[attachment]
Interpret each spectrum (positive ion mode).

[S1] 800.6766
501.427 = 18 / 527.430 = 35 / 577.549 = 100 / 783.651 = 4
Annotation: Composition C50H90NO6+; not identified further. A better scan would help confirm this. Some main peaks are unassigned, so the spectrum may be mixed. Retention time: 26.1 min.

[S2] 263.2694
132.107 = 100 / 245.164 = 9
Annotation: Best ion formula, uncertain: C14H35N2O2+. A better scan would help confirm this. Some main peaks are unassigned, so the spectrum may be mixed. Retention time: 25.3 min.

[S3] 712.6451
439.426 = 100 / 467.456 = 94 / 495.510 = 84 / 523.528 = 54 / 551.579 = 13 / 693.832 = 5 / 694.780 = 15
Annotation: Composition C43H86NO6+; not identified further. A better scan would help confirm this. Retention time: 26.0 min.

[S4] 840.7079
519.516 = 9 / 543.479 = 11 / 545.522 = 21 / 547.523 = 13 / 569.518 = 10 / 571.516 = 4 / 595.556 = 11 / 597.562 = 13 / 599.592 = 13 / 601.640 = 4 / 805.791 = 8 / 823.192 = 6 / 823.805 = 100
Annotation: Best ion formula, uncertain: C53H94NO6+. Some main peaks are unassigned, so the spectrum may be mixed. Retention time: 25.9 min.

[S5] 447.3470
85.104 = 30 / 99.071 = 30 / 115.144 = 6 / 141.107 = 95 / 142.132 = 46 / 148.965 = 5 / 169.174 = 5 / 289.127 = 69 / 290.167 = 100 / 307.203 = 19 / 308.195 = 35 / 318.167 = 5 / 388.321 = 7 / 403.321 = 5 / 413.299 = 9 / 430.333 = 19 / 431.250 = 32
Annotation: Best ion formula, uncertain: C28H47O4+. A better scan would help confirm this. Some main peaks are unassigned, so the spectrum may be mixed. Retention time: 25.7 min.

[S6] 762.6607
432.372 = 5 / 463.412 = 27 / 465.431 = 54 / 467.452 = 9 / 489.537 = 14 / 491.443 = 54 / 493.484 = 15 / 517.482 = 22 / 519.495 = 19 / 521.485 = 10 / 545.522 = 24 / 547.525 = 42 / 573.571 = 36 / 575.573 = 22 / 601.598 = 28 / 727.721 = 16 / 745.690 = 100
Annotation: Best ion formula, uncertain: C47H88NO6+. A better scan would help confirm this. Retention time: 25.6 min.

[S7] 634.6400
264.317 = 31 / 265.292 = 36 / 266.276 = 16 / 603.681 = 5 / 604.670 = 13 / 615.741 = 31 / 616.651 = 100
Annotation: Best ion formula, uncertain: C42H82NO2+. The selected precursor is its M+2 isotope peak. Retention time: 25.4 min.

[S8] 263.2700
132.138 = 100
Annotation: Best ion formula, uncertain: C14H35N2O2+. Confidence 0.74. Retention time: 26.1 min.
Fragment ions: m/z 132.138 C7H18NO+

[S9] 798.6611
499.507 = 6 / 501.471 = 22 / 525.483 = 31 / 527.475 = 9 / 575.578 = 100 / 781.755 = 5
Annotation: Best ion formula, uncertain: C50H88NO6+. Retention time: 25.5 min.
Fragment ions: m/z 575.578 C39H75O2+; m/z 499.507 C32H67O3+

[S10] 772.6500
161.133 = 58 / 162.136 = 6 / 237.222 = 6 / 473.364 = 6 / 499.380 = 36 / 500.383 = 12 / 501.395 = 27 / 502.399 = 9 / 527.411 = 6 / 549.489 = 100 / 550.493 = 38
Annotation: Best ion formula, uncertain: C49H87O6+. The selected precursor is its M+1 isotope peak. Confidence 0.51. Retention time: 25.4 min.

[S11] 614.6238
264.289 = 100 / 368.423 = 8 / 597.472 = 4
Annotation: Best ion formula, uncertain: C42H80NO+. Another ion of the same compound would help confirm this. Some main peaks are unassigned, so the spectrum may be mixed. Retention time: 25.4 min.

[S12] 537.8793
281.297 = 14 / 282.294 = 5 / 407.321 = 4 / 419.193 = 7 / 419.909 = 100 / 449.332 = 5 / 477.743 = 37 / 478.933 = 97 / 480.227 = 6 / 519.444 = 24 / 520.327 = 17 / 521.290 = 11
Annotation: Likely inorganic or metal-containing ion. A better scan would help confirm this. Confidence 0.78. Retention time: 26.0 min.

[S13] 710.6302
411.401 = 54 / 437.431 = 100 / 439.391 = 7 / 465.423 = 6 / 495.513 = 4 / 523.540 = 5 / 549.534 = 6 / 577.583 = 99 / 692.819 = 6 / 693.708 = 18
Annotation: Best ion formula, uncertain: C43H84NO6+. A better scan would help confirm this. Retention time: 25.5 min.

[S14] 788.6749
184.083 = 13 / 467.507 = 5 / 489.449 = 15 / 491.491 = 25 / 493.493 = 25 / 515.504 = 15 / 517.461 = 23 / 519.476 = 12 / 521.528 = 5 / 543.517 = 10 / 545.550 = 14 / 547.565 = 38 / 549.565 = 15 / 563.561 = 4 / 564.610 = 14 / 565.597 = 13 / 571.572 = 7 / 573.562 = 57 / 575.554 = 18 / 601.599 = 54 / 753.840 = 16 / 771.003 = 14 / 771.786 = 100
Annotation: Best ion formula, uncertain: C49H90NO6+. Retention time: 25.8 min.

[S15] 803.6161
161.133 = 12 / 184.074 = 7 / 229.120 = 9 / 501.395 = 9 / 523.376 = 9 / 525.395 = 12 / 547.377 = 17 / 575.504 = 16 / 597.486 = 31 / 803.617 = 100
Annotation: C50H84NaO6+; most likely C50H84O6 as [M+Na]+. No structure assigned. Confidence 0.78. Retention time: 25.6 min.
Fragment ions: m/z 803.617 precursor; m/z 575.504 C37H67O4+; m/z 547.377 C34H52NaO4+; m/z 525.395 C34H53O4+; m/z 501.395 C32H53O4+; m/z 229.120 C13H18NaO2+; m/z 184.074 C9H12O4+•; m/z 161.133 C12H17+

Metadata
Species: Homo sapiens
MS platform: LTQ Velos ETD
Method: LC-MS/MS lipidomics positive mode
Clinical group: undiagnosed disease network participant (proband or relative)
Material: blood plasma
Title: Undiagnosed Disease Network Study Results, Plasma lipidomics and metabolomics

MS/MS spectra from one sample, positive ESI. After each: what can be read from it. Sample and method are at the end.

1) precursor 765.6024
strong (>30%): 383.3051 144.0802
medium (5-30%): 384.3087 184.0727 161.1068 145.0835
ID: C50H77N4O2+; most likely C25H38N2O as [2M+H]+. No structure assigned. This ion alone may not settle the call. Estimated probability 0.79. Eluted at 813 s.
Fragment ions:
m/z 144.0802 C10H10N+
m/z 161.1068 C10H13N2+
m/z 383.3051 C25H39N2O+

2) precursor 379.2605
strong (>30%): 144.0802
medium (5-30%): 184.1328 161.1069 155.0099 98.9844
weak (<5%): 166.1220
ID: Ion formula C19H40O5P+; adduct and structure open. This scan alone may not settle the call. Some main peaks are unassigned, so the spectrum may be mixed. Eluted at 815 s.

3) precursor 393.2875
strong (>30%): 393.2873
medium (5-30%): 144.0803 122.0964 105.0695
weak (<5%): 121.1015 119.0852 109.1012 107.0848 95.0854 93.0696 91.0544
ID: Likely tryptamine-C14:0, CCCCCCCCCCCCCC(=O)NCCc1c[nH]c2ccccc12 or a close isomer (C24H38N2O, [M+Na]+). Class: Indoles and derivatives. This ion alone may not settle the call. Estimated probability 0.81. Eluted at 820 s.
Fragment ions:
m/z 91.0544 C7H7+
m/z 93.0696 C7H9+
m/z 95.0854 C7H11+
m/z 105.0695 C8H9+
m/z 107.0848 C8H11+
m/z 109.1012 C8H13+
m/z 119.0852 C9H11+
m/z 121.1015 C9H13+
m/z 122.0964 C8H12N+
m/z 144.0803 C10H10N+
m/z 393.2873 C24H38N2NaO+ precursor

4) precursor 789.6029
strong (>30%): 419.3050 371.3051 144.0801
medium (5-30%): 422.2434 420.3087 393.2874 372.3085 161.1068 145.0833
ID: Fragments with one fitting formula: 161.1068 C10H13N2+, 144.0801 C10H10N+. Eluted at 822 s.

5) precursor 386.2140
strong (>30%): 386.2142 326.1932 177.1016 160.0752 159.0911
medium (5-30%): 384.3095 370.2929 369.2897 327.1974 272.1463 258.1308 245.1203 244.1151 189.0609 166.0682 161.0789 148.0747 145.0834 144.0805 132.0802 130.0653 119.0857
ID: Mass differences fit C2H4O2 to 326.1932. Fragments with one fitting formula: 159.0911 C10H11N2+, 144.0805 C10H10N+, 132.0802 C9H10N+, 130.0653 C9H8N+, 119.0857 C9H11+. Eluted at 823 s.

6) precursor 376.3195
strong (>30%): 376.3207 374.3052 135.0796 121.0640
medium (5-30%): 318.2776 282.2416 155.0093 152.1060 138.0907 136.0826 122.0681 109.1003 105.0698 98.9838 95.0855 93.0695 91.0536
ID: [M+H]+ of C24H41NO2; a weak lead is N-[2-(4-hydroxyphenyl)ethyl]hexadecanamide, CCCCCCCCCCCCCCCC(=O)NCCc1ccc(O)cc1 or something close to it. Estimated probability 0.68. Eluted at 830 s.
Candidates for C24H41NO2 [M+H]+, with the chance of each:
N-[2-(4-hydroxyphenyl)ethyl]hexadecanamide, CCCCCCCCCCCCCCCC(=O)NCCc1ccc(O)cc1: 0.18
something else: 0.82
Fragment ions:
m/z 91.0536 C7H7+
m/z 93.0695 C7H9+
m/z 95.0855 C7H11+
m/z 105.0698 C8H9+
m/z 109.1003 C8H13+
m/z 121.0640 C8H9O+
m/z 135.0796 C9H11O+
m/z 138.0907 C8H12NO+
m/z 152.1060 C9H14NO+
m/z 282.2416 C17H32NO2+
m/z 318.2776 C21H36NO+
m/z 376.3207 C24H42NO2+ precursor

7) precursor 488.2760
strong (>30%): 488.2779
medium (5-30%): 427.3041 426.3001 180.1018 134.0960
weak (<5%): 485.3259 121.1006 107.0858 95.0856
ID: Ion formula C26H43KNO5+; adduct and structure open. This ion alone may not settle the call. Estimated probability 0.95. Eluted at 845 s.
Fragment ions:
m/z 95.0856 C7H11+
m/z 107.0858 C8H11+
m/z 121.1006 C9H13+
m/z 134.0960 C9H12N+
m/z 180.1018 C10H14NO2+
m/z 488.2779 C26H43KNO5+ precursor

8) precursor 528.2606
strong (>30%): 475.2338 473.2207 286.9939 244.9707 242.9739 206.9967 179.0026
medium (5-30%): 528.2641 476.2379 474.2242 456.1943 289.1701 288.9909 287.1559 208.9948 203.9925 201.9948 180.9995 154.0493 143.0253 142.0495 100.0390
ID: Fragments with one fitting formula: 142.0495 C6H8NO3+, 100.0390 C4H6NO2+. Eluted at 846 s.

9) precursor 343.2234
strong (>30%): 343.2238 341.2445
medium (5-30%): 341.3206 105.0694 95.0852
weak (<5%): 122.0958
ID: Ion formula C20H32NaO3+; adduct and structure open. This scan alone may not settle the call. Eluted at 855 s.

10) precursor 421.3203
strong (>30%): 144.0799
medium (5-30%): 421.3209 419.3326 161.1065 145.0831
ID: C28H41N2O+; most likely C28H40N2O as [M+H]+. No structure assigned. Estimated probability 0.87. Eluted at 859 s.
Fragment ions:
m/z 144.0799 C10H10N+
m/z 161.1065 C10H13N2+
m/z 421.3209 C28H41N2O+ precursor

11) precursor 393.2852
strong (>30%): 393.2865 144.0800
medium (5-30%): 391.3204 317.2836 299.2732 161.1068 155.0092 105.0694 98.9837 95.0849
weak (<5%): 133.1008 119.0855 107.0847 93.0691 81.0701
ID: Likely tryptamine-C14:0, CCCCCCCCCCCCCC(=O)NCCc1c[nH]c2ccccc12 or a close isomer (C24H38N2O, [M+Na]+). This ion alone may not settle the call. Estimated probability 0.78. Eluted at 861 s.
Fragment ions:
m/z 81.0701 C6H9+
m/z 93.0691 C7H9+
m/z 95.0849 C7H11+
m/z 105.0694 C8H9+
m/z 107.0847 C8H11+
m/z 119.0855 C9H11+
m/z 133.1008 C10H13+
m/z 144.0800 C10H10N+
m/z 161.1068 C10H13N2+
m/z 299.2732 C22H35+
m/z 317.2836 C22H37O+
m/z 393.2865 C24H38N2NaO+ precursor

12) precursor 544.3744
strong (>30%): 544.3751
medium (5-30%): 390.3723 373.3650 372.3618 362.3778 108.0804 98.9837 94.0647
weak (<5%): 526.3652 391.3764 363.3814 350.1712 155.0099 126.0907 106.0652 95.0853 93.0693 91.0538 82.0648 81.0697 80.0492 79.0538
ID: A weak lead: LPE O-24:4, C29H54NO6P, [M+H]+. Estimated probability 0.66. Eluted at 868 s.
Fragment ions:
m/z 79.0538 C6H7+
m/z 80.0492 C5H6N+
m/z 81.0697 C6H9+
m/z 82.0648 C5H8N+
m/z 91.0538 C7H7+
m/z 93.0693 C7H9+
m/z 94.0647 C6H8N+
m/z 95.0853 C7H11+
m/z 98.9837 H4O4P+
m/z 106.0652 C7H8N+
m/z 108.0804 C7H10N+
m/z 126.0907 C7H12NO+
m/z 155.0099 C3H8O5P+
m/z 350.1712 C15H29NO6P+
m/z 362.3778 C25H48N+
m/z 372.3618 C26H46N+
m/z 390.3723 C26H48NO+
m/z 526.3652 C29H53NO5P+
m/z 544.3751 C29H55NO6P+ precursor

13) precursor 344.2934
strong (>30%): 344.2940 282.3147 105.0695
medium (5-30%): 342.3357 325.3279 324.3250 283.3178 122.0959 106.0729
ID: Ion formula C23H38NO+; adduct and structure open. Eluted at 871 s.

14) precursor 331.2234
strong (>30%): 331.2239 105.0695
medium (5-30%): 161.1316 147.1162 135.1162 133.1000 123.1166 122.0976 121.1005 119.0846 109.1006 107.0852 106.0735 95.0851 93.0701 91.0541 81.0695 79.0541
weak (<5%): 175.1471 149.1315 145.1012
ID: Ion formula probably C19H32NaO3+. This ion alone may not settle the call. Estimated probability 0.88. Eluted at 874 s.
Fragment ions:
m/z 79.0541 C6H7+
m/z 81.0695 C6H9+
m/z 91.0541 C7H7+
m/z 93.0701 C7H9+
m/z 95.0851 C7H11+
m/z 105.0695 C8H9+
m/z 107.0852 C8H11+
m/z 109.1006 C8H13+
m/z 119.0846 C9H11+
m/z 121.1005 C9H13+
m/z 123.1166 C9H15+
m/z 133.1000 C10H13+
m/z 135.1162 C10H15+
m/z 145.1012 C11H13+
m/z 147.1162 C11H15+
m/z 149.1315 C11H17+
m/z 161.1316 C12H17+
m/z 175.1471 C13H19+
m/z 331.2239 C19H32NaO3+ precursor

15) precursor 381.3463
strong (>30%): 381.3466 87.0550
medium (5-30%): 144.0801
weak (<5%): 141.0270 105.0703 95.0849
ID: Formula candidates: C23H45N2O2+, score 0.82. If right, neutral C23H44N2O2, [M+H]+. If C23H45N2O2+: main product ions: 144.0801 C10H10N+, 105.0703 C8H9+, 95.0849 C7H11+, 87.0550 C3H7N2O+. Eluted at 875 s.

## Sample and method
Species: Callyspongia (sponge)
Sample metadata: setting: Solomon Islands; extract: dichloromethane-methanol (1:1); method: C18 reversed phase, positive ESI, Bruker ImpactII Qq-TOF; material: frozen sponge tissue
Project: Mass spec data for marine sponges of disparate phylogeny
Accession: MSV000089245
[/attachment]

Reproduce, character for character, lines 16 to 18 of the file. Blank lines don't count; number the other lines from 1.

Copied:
Annotation: Best ion formula, uncertain: C28H47O4+. A better scan would help confirm this. Some main peaks are unassigned, so the spectrum may be mixed. Retention time: 25.7 min.

[S6] 762.6607
432.372 = 5 / 463.412 = 27 / 465.431 = 54 / 467.452 = 9 / 489.537 = 14 / 491.443 = 54 / 493.484 = 15 / 517.482 = 22 / 519.495 = 19 / 521.485 = 10 / 545.522 = 24 / 547.525 = 42 / 573.571 = 36 / 575.573 = 22 / 601.598 = 28 / 727.721 = 16 / 745.690 = 100